I know this is supposed to be a happy time of year where the focus shifts to family, friends, and the holidays. But I have some bad news – and then I have some more bad news. But then some good news, so stay with me on this.
OK, first the bad news. Have you been reading the news the last 30 days? Talk about gloom and doom. There's the Regin malware, the Sony hack, growing concern with Malvertising, the escalating cost of cyber attacks, the data breach at the Bebe retail chain, and more. Every day there's something new.
Are these attacks inevitable? Or could they be prevented? If so, how? Well, if you're a business of any size, you obviously want to protect your intellectual property and assets from potential cyber attacks by ensuring that you have a strong network security infrastructure in place. So you wisely invest in the latest state-of-the-art technologies available from leading security vendors. That should help, right?
Unfortunately, that leads me to more bad news. A new report just published by Delta Testing in the UK reveals some downright disturbing results. They tested several different, well-known security appliances to see if they could detect and block cyber threats. But, unlike many other independent tests that use legacy malware, Delta Testing applied a much more valuable methodology:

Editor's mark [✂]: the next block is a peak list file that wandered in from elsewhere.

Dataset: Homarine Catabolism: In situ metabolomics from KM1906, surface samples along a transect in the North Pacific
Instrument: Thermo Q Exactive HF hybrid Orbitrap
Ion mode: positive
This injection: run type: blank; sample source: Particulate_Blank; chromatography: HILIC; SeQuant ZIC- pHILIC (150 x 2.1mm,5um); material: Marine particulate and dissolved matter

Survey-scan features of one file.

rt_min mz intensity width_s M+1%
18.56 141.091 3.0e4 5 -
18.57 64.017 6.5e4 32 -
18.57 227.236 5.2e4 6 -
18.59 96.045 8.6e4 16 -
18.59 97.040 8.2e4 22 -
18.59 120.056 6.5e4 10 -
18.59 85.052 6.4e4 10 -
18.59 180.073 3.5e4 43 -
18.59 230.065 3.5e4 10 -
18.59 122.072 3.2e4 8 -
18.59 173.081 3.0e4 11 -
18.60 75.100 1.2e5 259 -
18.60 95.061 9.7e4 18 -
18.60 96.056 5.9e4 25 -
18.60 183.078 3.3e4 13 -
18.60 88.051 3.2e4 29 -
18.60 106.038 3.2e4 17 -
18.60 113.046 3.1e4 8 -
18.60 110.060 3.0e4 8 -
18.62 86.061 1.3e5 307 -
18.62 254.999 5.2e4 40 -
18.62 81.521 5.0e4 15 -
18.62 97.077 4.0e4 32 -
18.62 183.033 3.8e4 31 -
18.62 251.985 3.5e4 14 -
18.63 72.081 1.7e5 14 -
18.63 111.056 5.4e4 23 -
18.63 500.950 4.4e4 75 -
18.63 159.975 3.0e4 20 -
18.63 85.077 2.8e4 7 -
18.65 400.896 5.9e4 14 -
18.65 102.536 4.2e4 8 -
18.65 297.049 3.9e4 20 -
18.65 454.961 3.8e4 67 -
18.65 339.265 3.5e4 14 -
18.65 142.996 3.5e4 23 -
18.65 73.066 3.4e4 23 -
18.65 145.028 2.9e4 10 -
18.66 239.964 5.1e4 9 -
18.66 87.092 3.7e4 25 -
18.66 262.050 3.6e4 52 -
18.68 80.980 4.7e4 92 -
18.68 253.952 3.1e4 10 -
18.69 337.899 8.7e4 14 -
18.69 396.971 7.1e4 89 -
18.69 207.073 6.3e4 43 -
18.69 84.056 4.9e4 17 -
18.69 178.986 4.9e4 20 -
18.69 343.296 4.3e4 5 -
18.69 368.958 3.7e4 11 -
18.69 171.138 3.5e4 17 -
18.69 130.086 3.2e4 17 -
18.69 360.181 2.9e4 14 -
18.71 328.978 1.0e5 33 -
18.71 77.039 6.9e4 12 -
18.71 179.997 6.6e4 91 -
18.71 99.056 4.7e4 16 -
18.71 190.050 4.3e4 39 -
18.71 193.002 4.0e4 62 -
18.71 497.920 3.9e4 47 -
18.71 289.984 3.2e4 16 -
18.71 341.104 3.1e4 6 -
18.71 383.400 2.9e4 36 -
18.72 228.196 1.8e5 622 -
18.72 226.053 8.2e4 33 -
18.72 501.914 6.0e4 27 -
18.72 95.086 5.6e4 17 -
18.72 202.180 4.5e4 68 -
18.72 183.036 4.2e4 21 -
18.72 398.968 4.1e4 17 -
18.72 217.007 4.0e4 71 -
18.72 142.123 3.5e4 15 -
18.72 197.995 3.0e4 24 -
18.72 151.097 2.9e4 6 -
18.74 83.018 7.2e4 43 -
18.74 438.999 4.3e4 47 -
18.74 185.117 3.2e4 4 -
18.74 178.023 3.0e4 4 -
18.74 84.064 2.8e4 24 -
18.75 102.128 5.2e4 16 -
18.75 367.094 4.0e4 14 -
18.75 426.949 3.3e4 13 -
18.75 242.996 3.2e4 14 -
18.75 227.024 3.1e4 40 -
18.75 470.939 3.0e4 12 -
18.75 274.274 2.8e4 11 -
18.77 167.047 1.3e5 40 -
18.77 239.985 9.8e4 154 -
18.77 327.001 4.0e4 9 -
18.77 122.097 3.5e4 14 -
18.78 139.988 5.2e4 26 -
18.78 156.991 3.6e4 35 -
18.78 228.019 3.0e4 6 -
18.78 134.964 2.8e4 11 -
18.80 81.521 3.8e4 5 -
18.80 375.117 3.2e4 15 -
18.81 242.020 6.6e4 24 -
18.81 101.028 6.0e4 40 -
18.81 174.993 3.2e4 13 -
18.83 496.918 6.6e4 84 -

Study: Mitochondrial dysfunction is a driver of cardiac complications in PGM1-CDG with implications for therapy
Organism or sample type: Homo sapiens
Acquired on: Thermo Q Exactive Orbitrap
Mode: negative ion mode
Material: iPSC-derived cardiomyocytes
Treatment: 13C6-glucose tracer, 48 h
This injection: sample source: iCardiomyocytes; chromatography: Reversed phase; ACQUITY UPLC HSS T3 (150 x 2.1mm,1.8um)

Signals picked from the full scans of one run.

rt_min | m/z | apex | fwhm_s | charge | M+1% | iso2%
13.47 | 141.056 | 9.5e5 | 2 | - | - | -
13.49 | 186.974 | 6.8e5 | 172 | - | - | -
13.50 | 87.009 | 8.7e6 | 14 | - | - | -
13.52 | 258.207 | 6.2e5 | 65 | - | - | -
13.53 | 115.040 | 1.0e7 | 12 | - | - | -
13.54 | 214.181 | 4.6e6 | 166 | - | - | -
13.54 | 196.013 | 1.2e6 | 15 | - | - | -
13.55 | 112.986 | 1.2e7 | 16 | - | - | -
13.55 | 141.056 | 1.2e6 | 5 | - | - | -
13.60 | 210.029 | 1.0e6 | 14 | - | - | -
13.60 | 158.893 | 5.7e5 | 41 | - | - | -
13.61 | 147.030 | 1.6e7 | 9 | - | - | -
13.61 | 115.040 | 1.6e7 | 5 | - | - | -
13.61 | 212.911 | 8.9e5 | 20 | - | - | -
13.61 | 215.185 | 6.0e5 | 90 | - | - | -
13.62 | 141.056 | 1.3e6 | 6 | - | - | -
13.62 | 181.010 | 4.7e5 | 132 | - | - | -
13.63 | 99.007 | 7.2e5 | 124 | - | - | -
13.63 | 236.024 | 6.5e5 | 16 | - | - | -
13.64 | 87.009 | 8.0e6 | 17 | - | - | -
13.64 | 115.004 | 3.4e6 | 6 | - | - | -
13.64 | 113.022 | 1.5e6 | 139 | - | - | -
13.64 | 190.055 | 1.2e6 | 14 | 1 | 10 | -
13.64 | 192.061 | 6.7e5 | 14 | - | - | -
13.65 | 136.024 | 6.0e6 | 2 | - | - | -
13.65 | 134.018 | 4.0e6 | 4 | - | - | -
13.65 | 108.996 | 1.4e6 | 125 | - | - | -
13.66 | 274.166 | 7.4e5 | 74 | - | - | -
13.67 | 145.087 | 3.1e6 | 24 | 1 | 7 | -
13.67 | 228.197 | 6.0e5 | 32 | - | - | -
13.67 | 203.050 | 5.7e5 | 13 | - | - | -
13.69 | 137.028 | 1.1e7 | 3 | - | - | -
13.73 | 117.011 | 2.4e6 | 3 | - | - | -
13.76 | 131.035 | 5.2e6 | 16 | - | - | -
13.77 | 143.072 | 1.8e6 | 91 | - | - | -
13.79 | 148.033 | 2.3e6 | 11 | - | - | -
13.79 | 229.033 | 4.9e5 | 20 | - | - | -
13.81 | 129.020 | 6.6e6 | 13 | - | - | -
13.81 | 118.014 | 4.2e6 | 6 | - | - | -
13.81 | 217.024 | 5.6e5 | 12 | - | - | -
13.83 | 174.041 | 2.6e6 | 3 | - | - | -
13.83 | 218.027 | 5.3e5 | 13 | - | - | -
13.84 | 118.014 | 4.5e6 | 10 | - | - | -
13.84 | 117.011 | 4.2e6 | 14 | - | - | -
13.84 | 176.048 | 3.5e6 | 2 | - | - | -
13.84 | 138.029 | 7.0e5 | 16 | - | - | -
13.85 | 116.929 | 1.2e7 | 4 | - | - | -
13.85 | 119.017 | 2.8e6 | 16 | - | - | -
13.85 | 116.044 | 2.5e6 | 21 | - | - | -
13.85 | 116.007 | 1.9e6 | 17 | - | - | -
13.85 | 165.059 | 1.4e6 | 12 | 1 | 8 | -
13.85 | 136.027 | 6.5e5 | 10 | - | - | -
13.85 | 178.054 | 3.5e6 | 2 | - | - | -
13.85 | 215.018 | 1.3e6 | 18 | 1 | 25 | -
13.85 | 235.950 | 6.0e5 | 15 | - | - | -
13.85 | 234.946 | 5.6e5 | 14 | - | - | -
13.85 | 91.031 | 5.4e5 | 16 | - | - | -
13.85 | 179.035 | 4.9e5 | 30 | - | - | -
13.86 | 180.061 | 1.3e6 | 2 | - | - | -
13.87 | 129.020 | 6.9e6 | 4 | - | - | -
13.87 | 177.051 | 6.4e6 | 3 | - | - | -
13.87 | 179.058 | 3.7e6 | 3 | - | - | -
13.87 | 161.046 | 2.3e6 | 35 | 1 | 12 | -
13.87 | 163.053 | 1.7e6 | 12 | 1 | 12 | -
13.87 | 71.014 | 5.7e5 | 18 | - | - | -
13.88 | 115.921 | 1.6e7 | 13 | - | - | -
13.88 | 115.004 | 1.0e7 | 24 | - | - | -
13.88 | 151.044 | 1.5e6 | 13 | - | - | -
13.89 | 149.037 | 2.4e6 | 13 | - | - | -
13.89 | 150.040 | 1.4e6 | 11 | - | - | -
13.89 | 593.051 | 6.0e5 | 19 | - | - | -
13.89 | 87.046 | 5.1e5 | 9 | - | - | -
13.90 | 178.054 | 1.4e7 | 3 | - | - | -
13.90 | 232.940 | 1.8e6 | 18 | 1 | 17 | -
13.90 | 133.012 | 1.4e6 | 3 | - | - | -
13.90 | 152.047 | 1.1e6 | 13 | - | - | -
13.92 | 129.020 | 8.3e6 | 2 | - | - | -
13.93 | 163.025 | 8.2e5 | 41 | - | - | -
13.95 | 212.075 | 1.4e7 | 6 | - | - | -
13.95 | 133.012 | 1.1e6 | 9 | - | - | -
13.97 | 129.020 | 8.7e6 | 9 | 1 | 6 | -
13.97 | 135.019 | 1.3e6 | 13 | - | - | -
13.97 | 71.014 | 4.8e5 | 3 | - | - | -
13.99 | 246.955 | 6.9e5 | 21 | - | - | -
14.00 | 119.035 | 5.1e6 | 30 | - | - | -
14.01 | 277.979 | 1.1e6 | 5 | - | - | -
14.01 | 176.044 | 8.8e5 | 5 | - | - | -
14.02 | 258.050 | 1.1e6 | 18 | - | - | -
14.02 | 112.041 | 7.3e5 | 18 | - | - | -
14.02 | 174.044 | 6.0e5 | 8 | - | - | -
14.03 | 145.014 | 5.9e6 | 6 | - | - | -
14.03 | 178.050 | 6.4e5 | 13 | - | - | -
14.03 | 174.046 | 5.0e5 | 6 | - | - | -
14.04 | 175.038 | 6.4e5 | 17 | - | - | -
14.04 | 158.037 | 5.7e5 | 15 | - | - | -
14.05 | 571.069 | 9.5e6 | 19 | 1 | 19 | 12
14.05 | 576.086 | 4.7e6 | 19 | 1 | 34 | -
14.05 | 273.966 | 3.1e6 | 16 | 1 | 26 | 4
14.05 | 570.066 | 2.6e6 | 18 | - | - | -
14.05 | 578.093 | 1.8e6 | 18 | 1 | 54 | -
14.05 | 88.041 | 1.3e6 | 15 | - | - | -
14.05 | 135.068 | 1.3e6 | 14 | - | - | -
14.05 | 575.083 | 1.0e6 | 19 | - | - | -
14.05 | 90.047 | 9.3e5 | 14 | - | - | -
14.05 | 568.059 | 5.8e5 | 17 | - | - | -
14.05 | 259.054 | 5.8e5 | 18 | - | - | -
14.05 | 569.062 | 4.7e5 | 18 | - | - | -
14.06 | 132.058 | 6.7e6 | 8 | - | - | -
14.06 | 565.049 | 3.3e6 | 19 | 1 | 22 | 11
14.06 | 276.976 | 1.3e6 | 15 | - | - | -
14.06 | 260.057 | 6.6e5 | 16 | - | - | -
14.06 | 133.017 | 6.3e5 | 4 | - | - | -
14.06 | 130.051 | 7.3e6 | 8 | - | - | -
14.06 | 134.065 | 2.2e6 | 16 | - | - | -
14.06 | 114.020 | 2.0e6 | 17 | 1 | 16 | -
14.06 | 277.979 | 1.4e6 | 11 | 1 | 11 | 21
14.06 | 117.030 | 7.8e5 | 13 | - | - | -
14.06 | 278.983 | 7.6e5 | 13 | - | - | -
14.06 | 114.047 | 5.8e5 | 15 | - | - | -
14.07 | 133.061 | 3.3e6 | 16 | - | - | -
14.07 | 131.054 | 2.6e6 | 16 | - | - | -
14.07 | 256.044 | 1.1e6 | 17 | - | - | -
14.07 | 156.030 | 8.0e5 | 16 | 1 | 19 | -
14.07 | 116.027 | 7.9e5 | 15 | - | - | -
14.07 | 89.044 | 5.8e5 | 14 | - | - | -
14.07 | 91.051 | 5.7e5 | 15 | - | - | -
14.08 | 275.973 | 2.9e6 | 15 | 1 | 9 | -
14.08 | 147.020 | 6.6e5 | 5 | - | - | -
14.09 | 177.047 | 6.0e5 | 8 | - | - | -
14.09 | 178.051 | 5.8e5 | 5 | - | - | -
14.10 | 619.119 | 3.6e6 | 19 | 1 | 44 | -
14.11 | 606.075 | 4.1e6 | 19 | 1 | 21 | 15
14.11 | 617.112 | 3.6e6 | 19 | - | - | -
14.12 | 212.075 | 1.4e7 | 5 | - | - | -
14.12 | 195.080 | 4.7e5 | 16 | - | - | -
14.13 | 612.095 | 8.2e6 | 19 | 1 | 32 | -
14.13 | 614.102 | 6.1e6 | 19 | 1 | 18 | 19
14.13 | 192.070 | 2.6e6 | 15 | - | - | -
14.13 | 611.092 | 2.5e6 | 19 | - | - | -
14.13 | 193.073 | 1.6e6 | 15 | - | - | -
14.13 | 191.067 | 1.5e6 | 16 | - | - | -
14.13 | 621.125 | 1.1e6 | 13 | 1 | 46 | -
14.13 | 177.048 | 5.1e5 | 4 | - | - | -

"Our approach is designed not to trigger an alert based exclusively on a signature or hash match but to allow appliances to detect attacks through advanced emulation or virtualization features (sandboxes). After all, in a real targeted attack, attackers often use never-before-seen malware, which has a very good chance of slipping past signature-based technologies."
If you read the report, you'll see how bad the results were. One appliance could only identify 5% of these attacks, while the best one identified 99%. Most were in the range of 10-30% detection success. Horrible. While 99% success sounds great – and it was certainly better than the other options – anything less than 100% is really a complete failure. Remember, hackers only have to succeed once to win the game.
The only way to get from 99% to 100% is to shift your security strategy from detection to isolation. Since the web browser is a favorite attack vector for cyber criminals, start by isolating the browser and all browser content outside your network. As a result, any and all browser-borne malware also stays outside your network, which means that your chances of winning the cyber security battle just got a whole lot better. To learn more about how the AirGap solution from Spikes Security delivers this value, check out the short video on our home page at www.spikes.com.
And let's change the mantra to "tis the season to be secure." Happy Holidays to all.